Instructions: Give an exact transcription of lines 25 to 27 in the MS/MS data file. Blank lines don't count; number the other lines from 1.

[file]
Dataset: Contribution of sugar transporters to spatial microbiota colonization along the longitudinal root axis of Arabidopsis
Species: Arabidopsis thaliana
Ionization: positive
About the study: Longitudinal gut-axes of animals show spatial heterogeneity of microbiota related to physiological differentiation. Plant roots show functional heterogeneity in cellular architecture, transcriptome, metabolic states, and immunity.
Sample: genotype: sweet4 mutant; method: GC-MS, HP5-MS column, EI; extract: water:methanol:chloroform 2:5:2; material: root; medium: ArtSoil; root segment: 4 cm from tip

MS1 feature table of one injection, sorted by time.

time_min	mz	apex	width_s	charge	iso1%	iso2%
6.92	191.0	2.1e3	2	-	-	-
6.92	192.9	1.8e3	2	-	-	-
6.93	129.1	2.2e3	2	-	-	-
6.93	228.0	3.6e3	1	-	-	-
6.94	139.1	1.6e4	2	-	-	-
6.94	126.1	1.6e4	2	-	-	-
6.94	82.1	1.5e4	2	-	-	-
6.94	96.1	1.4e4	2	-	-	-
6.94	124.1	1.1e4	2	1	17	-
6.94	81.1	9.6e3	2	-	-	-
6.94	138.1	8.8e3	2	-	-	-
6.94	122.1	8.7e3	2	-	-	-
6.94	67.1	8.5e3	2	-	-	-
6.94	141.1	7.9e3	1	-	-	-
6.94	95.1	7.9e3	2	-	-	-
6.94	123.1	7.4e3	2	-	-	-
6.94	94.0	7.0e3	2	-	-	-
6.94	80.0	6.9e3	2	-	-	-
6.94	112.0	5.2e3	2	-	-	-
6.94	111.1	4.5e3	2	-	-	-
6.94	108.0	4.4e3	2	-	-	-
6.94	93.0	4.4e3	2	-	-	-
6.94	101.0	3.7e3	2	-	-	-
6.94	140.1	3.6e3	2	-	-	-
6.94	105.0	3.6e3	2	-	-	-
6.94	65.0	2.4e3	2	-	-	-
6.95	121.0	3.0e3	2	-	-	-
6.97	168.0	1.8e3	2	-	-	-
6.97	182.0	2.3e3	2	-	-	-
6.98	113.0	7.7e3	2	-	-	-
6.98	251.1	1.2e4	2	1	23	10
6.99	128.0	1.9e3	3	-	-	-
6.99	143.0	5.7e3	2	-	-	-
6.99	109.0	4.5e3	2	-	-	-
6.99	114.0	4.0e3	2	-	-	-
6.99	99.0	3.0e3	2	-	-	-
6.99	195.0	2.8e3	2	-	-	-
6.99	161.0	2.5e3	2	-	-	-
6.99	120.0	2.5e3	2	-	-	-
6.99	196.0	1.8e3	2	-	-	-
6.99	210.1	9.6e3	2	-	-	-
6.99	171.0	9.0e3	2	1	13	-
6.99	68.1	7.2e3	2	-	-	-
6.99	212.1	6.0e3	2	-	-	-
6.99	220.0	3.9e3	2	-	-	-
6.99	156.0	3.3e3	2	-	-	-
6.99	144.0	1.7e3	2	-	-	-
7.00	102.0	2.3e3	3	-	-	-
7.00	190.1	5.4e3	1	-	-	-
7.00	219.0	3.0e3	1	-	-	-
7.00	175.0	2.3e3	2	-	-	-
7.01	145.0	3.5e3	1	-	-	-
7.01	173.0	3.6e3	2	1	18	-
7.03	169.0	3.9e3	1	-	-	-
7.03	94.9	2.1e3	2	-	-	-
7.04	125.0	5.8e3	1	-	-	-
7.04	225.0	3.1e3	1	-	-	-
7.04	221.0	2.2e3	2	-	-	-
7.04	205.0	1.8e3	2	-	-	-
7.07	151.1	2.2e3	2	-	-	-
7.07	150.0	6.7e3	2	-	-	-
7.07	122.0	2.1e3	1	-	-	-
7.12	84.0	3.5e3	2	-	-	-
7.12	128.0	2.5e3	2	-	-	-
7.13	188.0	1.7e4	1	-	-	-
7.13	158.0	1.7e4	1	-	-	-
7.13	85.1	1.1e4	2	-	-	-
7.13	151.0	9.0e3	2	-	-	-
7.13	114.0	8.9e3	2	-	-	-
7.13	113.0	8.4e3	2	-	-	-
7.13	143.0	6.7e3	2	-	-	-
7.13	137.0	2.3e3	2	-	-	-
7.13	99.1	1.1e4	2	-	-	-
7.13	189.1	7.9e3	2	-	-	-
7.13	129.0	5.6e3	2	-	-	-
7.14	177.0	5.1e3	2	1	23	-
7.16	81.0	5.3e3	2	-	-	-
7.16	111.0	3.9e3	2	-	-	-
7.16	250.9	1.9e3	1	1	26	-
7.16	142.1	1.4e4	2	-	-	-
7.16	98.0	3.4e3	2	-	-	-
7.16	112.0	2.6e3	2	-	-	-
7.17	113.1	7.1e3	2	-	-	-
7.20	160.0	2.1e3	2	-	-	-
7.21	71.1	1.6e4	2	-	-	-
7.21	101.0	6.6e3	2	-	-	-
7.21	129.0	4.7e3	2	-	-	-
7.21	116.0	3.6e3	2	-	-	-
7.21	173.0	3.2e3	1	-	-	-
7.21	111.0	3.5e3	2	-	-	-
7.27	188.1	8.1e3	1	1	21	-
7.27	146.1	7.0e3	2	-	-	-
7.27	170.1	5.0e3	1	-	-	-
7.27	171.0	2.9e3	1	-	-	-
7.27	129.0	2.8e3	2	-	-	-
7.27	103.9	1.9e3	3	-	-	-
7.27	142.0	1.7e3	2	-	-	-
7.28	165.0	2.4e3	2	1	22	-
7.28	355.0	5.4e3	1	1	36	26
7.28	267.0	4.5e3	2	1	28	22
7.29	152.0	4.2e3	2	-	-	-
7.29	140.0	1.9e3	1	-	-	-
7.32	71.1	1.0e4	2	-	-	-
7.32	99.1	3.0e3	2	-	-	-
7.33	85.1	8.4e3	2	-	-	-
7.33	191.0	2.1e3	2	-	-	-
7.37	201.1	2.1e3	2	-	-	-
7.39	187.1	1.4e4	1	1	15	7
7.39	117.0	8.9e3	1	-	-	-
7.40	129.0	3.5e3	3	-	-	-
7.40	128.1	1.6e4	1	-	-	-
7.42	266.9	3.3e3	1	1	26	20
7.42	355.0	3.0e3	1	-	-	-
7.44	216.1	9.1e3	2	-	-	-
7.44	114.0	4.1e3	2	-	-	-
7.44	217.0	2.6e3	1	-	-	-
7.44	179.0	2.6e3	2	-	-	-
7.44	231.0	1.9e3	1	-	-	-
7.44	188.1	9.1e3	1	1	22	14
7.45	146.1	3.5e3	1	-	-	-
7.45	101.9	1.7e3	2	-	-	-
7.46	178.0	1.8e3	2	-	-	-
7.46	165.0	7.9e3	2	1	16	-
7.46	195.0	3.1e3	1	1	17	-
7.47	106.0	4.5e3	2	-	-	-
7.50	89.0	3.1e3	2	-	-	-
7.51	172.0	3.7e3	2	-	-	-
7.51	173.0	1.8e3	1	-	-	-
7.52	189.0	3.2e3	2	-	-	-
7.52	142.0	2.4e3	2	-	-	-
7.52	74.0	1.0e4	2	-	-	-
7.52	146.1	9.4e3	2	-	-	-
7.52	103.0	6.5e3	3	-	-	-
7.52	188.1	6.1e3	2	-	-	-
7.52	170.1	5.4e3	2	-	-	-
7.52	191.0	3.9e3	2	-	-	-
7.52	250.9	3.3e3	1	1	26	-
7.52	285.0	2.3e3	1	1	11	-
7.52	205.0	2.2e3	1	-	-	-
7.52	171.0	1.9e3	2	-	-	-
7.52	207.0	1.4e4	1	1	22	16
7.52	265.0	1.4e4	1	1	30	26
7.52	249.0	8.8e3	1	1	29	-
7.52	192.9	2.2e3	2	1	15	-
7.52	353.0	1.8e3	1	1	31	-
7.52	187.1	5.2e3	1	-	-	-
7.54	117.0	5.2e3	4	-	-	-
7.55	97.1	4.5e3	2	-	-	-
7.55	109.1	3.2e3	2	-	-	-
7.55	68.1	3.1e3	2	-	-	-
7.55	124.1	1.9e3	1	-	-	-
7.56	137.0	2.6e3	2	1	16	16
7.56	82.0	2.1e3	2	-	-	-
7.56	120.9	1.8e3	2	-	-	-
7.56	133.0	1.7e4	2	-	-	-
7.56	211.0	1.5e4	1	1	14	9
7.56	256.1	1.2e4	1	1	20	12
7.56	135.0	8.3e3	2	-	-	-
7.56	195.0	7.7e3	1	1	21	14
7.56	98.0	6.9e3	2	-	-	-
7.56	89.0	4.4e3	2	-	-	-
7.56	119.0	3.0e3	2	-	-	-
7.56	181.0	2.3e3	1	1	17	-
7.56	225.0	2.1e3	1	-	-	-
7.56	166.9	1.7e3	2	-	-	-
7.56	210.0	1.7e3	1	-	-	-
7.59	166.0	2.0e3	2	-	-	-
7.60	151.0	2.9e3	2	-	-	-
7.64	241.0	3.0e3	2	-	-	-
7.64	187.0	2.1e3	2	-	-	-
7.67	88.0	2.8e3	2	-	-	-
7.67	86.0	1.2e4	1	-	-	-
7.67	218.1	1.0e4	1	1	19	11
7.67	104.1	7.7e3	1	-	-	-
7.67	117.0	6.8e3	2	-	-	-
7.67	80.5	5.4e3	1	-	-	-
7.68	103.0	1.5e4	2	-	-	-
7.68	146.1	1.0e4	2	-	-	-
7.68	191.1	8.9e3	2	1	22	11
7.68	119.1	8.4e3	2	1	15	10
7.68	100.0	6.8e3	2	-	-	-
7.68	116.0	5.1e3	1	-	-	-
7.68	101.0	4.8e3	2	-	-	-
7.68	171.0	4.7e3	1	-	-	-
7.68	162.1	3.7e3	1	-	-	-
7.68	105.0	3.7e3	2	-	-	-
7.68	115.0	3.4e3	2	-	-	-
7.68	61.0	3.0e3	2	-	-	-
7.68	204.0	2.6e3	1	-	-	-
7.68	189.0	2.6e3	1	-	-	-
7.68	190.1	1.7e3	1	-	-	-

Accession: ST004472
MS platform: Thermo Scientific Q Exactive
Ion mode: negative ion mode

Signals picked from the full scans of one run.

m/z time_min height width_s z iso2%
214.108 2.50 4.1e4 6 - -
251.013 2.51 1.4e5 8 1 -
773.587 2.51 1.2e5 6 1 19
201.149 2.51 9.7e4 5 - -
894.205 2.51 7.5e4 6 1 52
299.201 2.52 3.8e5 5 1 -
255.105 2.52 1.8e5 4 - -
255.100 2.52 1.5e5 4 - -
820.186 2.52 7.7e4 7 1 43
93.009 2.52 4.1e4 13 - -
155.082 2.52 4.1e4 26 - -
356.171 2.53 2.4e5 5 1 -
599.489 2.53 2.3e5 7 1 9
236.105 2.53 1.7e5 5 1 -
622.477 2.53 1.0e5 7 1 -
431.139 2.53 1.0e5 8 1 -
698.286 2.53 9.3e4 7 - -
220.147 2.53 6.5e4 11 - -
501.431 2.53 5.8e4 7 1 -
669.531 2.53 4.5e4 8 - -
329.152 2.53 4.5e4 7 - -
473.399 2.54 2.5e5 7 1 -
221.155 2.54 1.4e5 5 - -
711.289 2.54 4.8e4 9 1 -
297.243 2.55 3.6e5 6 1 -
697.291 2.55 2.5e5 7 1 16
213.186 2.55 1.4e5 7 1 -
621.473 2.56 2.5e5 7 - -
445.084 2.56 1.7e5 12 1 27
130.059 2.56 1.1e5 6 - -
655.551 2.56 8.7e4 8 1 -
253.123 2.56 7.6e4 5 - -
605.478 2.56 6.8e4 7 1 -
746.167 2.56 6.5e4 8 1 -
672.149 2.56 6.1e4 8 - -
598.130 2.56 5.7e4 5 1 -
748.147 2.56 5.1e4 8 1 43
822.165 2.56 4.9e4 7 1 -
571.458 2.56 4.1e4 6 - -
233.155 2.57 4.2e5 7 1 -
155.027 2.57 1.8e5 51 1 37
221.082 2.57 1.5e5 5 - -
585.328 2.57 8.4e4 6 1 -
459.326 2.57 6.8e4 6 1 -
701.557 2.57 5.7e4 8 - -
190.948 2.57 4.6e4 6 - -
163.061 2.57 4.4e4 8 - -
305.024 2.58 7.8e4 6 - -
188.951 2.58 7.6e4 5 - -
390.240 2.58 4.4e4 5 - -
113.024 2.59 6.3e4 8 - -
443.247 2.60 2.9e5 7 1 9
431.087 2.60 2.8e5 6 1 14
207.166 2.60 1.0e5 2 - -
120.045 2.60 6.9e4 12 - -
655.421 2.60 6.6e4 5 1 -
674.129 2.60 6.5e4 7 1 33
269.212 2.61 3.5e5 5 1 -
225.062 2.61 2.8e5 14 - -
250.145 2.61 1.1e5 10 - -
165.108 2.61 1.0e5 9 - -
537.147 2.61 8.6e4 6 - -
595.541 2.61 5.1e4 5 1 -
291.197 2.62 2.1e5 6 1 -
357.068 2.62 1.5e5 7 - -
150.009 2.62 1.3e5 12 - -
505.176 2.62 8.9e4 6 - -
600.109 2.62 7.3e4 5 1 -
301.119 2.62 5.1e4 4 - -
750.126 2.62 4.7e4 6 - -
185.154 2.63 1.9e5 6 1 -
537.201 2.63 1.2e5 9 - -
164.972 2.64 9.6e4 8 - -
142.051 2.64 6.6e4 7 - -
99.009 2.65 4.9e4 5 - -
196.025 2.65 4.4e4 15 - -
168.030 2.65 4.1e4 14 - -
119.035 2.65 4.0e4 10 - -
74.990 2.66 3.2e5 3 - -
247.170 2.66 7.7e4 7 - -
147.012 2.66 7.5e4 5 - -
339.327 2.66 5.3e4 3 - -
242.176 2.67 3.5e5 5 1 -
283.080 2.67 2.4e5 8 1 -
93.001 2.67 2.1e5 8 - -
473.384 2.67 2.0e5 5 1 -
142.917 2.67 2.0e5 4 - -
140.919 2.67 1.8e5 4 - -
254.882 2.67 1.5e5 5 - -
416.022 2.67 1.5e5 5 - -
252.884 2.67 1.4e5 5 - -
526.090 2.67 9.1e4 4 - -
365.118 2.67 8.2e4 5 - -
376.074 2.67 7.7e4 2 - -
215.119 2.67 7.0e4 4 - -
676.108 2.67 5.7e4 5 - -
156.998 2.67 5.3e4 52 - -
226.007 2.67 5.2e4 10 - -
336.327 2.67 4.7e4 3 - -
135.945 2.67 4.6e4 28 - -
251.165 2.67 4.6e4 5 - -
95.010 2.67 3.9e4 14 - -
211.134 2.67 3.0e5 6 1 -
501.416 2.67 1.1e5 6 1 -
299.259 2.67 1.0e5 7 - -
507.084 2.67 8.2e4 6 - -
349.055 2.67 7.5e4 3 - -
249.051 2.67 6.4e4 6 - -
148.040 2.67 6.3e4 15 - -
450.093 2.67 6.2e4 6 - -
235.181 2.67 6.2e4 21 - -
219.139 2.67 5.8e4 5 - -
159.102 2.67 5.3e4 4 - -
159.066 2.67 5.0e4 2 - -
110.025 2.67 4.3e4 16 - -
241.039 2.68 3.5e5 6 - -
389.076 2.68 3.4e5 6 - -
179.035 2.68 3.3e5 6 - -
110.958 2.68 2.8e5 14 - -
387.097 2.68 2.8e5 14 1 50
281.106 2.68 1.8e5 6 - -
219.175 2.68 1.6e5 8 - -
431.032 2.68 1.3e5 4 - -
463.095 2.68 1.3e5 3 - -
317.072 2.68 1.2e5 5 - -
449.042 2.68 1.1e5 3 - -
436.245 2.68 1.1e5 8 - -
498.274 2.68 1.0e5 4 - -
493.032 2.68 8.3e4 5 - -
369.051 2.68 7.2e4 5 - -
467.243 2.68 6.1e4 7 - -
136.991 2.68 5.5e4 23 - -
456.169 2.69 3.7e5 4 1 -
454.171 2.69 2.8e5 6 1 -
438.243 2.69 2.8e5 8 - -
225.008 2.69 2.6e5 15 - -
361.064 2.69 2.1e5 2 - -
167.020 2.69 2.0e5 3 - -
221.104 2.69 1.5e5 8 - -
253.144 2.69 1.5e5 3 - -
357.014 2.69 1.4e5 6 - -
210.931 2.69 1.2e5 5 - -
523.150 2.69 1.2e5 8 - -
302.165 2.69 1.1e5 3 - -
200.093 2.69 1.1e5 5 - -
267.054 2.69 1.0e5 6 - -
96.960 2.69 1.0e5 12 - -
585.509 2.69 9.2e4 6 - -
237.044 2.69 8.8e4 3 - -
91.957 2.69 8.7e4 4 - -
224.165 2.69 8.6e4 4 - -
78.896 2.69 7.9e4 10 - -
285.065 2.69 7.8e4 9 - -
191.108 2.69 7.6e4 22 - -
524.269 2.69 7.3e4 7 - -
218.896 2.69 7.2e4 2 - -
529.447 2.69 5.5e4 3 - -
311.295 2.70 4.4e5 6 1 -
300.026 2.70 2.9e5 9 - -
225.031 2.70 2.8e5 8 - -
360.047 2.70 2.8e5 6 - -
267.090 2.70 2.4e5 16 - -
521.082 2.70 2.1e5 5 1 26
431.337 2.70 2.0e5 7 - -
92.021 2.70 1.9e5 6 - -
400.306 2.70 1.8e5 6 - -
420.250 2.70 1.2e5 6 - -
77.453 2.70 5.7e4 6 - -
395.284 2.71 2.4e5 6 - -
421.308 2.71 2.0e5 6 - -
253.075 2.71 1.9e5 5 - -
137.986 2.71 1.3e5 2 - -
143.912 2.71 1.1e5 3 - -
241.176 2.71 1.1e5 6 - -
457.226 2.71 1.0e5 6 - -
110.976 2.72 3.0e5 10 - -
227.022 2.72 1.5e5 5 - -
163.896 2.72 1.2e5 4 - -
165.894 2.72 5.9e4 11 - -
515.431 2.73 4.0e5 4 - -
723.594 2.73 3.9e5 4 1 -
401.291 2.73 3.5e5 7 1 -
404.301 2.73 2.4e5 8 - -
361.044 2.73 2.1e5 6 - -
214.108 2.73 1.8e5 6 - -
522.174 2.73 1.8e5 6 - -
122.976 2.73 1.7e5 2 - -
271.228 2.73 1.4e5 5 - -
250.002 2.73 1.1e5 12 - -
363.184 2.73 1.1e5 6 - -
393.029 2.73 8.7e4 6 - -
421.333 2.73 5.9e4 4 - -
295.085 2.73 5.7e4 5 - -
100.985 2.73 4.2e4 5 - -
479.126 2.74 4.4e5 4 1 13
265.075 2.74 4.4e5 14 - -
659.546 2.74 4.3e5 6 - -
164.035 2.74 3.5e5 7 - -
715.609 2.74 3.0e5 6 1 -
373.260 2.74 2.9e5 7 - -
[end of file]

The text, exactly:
6.94	80.0	6.9e3	2	-	-	-
6.94	112.0	5.2e3	2	-	-	-
6.94	111.1	4.5e3	2	-	-	-